The purpose of CFD is to incentivise investments in new low-carbon electricity generation in the UK by providing stability and predictability to future revenue streams.
The Government stated that: ‘we must decarbonise electricity generation and it is vital that we take action now to transform the UK permanently into a low-carbon economy and meet our 20 per cent renewable energy target by 2020 and our 80 per cent carbon reduction target by 2050.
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To put us on this latter trajectory, power sector emissions need to be largely decarbonised by the 2030s. At the heart of our strategy to deliver this transition is a new system of long-term contracts in the form of Contracts for Difference (CFD), providing clear, stable and predictable revenue streams for investors in low-carbon electricity generation.’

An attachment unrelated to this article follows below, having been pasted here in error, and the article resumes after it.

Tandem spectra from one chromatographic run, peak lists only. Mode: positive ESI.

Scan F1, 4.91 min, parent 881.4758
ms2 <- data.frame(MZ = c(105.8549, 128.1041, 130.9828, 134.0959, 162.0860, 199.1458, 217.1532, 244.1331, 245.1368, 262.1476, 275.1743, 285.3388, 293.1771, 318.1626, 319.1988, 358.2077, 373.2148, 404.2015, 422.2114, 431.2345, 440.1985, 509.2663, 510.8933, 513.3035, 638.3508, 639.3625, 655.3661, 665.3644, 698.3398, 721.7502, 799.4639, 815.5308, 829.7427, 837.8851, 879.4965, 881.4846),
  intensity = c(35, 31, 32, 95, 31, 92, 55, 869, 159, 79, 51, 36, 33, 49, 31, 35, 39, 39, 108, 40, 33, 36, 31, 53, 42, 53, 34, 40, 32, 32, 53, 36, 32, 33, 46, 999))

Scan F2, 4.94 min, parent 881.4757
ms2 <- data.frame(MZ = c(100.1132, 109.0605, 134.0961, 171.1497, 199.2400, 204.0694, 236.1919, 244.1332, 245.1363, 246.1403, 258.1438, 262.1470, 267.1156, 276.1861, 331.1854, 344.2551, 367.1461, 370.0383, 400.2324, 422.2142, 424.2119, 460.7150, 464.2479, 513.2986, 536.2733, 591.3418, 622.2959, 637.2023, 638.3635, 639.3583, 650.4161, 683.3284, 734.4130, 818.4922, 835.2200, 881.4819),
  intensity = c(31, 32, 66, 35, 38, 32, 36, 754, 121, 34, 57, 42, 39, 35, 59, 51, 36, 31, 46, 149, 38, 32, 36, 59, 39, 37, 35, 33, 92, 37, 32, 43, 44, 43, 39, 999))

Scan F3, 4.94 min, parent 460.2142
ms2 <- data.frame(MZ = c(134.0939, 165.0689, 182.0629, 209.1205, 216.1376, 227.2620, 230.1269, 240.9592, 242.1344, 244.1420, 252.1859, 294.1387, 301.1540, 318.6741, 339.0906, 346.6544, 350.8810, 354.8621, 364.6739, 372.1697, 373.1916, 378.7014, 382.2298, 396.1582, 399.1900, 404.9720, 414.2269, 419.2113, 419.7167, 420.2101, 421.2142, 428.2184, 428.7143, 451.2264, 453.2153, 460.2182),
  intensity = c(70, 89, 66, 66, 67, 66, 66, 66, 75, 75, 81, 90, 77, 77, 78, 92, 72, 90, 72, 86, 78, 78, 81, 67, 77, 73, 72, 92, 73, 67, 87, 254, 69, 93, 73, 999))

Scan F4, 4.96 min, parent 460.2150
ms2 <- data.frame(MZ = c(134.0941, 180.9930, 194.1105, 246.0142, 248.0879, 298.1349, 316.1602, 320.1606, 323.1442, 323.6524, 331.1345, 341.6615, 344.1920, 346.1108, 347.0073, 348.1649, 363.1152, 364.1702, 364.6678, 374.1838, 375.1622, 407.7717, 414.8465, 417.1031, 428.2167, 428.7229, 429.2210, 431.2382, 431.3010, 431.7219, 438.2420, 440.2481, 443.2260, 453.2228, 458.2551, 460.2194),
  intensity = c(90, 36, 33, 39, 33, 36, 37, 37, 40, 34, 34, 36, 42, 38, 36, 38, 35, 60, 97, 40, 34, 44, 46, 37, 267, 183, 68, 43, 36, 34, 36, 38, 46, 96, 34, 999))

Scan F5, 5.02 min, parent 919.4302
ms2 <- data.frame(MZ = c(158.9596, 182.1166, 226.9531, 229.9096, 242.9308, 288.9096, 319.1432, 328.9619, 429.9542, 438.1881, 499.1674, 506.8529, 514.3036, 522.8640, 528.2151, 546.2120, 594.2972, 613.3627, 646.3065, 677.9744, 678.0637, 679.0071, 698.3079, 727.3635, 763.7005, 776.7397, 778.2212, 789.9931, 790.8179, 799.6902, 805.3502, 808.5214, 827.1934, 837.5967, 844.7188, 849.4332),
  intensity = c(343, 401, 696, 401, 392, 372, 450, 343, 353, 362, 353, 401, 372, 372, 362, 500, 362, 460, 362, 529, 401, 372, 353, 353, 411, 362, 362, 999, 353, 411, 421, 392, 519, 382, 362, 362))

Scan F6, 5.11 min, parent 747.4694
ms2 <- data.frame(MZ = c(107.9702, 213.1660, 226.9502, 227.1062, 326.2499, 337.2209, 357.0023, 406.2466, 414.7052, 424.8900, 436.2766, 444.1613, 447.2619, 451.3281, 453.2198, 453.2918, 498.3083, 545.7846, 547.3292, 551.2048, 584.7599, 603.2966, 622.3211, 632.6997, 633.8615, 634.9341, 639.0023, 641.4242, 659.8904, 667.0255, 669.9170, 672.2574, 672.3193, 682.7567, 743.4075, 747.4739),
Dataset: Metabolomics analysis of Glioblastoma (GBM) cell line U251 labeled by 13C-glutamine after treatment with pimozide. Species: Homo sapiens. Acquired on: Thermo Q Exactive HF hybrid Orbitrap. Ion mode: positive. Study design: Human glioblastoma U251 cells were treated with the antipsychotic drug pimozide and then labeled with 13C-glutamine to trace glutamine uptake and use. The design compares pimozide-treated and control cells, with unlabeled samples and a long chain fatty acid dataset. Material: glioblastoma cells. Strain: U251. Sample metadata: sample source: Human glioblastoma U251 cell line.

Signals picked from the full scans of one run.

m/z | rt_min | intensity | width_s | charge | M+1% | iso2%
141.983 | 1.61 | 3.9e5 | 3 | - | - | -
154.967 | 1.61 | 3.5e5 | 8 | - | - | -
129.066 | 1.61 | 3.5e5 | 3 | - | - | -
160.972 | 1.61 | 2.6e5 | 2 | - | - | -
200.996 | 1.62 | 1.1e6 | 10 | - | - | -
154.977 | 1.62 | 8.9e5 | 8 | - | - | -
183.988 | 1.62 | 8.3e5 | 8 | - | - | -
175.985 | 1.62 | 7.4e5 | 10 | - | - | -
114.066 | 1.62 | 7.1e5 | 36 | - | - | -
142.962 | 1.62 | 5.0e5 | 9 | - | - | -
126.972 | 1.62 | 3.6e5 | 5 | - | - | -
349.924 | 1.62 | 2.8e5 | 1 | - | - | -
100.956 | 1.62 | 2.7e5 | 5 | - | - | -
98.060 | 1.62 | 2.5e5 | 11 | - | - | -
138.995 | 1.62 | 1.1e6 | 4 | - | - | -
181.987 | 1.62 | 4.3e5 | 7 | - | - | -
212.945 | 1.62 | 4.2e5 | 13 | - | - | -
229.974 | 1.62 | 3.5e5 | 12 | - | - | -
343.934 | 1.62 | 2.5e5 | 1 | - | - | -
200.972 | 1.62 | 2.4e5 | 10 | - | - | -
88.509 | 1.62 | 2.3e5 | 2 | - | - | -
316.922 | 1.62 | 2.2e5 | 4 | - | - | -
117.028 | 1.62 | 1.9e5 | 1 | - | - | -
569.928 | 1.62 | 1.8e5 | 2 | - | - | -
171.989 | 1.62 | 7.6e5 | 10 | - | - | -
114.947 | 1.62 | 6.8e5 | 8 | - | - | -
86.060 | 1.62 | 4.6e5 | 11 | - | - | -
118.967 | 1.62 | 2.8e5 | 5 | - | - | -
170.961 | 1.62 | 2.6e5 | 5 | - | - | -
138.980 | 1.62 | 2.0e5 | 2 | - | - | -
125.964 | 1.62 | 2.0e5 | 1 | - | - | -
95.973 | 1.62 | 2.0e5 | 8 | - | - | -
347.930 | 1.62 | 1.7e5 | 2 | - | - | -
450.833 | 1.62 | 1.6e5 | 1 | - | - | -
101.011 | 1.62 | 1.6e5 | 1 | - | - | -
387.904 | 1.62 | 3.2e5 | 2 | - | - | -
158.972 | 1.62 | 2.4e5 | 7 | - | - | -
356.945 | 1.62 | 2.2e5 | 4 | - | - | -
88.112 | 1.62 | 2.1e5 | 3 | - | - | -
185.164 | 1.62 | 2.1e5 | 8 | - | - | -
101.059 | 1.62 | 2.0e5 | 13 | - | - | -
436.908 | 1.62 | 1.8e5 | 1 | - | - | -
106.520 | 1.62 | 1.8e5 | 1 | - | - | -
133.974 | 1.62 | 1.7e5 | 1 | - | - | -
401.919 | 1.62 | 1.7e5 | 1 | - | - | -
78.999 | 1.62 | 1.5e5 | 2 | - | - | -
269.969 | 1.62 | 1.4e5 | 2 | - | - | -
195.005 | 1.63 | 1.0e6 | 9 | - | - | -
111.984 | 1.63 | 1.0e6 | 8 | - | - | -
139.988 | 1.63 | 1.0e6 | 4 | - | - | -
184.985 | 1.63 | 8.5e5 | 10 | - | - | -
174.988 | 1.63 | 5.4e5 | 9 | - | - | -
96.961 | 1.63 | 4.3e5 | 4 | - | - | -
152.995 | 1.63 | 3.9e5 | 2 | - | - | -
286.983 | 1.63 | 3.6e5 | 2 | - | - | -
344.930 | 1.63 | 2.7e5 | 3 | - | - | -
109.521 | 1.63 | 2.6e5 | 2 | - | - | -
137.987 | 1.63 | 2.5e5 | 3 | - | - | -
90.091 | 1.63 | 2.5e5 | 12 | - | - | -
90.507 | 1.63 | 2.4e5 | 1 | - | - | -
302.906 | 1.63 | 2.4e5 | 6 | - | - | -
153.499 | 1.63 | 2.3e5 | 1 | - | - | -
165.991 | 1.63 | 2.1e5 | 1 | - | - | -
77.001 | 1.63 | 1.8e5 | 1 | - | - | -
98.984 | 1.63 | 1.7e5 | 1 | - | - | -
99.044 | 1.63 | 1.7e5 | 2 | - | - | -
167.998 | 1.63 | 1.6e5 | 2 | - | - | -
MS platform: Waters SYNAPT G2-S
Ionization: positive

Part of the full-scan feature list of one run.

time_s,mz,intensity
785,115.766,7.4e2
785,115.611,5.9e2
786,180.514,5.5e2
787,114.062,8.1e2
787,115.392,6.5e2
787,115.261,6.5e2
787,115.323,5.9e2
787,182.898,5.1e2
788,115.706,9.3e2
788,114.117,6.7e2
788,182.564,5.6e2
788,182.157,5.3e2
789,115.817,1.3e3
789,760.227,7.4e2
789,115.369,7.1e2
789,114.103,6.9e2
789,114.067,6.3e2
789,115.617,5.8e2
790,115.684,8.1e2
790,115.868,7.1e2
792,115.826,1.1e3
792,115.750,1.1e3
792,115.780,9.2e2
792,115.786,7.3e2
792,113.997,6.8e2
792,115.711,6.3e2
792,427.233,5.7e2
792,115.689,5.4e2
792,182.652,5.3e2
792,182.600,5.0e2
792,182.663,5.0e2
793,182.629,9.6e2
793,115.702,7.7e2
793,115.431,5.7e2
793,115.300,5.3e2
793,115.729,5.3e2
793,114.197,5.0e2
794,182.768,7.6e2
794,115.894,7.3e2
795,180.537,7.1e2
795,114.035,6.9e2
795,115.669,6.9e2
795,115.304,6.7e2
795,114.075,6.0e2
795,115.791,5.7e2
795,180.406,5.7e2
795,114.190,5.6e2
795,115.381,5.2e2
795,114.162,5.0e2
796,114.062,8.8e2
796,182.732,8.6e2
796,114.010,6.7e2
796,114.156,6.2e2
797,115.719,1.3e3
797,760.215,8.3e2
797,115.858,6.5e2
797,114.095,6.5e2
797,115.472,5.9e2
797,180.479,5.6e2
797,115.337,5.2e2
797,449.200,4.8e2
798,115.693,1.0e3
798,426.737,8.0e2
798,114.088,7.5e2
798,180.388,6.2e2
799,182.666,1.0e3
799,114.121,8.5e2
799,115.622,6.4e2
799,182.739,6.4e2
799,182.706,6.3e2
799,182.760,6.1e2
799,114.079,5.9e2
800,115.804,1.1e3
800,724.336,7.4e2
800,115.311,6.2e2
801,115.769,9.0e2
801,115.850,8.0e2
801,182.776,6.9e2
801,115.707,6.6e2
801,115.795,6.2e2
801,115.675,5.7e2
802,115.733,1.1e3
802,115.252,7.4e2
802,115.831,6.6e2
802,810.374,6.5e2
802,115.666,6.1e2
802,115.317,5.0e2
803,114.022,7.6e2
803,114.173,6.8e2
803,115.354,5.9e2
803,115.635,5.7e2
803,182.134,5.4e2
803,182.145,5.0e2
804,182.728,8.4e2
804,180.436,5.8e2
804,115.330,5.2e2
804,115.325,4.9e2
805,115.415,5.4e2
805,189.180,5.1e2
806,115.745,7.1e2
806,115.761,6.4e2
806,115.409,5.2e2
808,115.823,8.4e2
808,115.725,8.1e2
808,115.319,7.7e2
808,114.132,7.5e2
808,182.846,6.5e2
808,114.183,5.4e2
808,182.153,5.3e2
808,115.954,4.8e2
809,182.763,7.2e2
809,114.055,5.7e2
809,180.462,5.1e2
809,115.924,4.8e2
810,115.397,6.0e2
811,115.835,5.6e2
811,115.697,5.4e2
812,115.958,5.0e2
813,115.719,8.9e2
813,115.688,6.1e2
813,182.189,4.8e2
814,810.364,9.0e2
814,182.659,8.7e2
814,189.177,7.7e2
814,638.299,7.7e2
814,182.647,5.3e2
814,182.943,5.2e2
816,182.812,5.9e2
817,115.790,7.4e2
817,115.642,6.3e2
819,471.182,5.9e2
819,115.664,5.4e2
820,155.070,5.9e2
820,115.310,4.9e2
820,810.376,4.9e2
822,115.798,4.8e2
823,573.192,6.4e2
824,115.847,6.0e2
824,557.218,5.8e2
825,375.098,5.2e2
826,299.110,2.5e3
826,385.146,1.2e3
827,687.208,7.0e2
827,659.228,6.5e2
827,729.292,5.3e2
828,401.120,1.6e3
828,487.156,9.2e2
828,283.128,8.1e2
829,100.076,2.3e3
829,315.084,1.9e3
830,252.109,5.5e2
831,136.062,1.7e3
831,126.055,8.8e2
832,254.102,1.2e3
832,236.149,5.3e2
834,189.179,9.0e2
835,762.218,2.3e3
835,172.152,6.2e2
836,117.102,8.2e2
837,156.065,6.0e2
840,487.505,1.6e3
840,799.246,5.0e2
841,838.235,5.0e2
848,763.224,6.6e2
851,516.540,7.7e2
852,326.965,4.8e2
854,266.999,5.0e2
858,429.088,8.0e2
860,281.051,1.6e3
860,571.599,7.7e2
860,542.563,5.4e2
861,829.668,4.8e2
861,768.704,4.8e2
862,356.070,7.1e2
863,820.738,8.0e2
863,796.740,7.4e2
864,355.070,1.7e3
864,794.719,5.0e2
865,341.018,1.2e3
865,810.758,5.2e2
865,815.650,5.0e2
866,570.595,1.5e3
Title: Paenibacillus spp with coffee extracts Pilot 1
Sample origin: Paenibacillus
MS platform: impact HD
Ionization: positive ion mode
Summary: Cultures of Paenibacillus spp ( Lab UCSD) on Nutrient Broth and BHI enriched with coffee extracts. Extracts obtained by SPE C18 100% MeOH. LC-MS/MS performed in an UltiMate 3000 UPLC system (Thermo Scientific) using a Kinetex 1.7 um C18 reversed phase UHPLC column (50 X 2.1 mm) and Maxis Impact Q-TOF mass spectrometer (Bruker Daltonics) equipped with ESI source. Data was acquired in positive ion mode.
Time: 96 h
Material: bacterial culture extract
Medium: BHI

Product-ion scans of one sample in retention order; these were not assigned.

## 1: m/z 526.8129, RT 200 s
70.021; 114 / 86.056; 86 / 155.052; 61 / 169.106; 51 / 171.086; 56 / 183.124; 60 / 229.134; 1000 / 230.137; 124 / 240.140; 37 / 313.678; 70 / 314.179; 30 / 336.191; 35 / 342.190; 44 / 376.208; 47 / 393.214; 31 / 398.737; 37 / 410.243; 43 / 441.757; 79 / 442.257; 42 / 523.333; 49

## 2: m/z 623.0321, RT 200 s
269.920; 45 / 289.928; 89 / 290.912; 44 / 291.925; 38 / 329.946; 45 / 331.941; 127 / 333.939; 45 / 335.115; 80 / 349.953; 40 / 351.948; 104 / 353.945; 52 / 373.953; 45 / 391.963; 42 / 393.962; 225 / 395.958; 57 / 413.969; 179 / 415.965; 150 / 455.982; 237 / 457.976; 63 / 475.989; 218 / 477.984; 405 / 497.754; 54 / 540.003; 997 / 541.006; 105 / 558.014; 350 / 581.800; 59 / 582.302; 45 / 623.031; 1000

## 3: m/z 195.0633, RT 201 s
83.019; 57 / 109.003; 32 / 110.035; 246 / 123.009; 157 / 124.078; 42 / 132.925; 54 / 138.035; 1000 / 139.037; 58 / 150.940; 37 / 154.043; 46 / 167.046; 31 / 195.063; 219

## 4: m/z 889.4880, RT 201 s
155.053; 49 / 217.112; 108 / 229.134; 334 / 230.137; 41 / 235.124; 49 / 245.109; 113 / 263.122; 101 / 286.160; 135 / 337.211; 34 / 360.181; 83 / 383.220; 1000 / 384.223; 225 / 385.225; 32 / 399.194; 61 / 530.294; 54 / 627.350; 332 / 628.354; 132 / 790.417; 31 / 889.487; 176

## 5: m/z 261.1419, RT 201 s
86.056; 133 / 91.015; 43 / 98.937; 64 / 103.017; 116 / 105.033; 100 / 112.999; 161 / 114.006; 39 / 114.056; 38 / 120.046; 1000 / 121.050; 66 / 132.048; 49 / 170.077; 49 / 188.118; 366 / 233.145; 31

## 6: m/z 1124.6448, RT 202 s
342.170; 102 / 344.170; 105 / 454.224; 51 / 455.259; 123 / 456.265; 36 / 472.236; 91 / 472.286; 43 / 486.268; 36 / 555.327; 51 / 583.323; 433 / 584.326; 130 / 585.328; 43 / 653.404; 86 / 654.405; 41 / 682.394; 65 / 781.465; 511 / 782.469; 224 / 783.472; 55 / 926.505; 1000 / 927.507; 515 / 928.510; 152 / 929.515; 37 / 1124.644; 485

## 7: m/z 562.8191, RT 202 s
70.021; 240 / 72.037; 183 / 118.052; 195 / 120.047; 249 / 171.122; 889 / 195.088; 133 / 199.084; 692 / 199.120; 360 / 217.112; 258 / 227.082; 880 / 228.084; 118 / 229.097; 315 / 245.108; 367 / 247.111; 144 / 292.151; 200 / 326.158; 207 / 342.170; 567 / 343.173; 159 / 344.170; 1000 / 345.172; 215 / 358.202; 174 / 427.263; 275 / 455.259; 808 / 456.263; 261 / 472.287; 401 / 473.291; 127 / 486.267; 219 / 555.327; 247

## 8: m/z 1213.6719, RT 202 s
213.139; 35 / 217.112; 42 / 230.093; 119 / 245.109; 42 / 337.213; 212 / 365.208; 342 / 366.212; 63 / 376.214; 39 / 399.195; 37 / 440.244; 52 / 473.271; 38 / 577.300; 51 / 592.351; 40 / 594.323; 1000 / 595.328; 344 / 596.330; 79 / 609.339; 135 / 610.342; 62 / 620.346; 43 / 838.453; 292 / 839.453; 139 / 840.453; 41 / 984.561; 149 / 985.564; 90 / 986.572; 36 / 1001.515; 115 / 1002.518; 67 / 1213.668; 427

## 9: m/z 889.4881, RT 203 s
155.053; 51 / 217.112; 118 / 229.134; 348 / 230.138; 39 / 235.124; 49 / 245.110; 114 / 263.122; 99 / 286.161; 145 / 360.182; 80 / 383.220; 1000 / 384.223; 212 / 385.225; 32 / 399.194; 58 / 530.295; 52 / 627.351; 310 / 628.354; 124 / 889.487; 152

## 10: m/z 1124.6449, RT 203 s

CFD is a long-term contract between an electricity generator and Low Carbon Contracts Company (LCCC).
The contract enables the generator to stabilise its revenues at a pre-agreed level (the Strike Price) for the duration of the contract. Under the CFD, payments can flow from LCCC to the generator, and vice versa.
Under the CFDs, when the market price for electricity generated by a CFD Generator (the reference price) is below the Strike Price set out in the contract, payments are made by LCCC (see below) to the CFD Generator to make up the difference.
However, when the reference price is above the Strike Price, the CFD Generator pays LCCC the difference.
This is shown in the diagram below.
Supplier Obligation and Operational Costs Levy
The obligation to make payments to CFD Generators under CFDs (save for payments under investment contracts prior to the Supplier Obligation taking effect) will be funded by a statutory levy on all UK-based licensed electricity suppliers (Supplier Obligation).
In addition, the operational costs of LCCC will be funded by a statutory levy on all UK-based licensed electricity suppliers (Operational Costs Levy). LCCC is responsible for collecting funds due from suppliers under the Supplier Obligation and the Operational Costs Levy.
The Supplier Obligation and Operational Costs Levy are set out in secondary legislation.
These arrangements are illustrated below.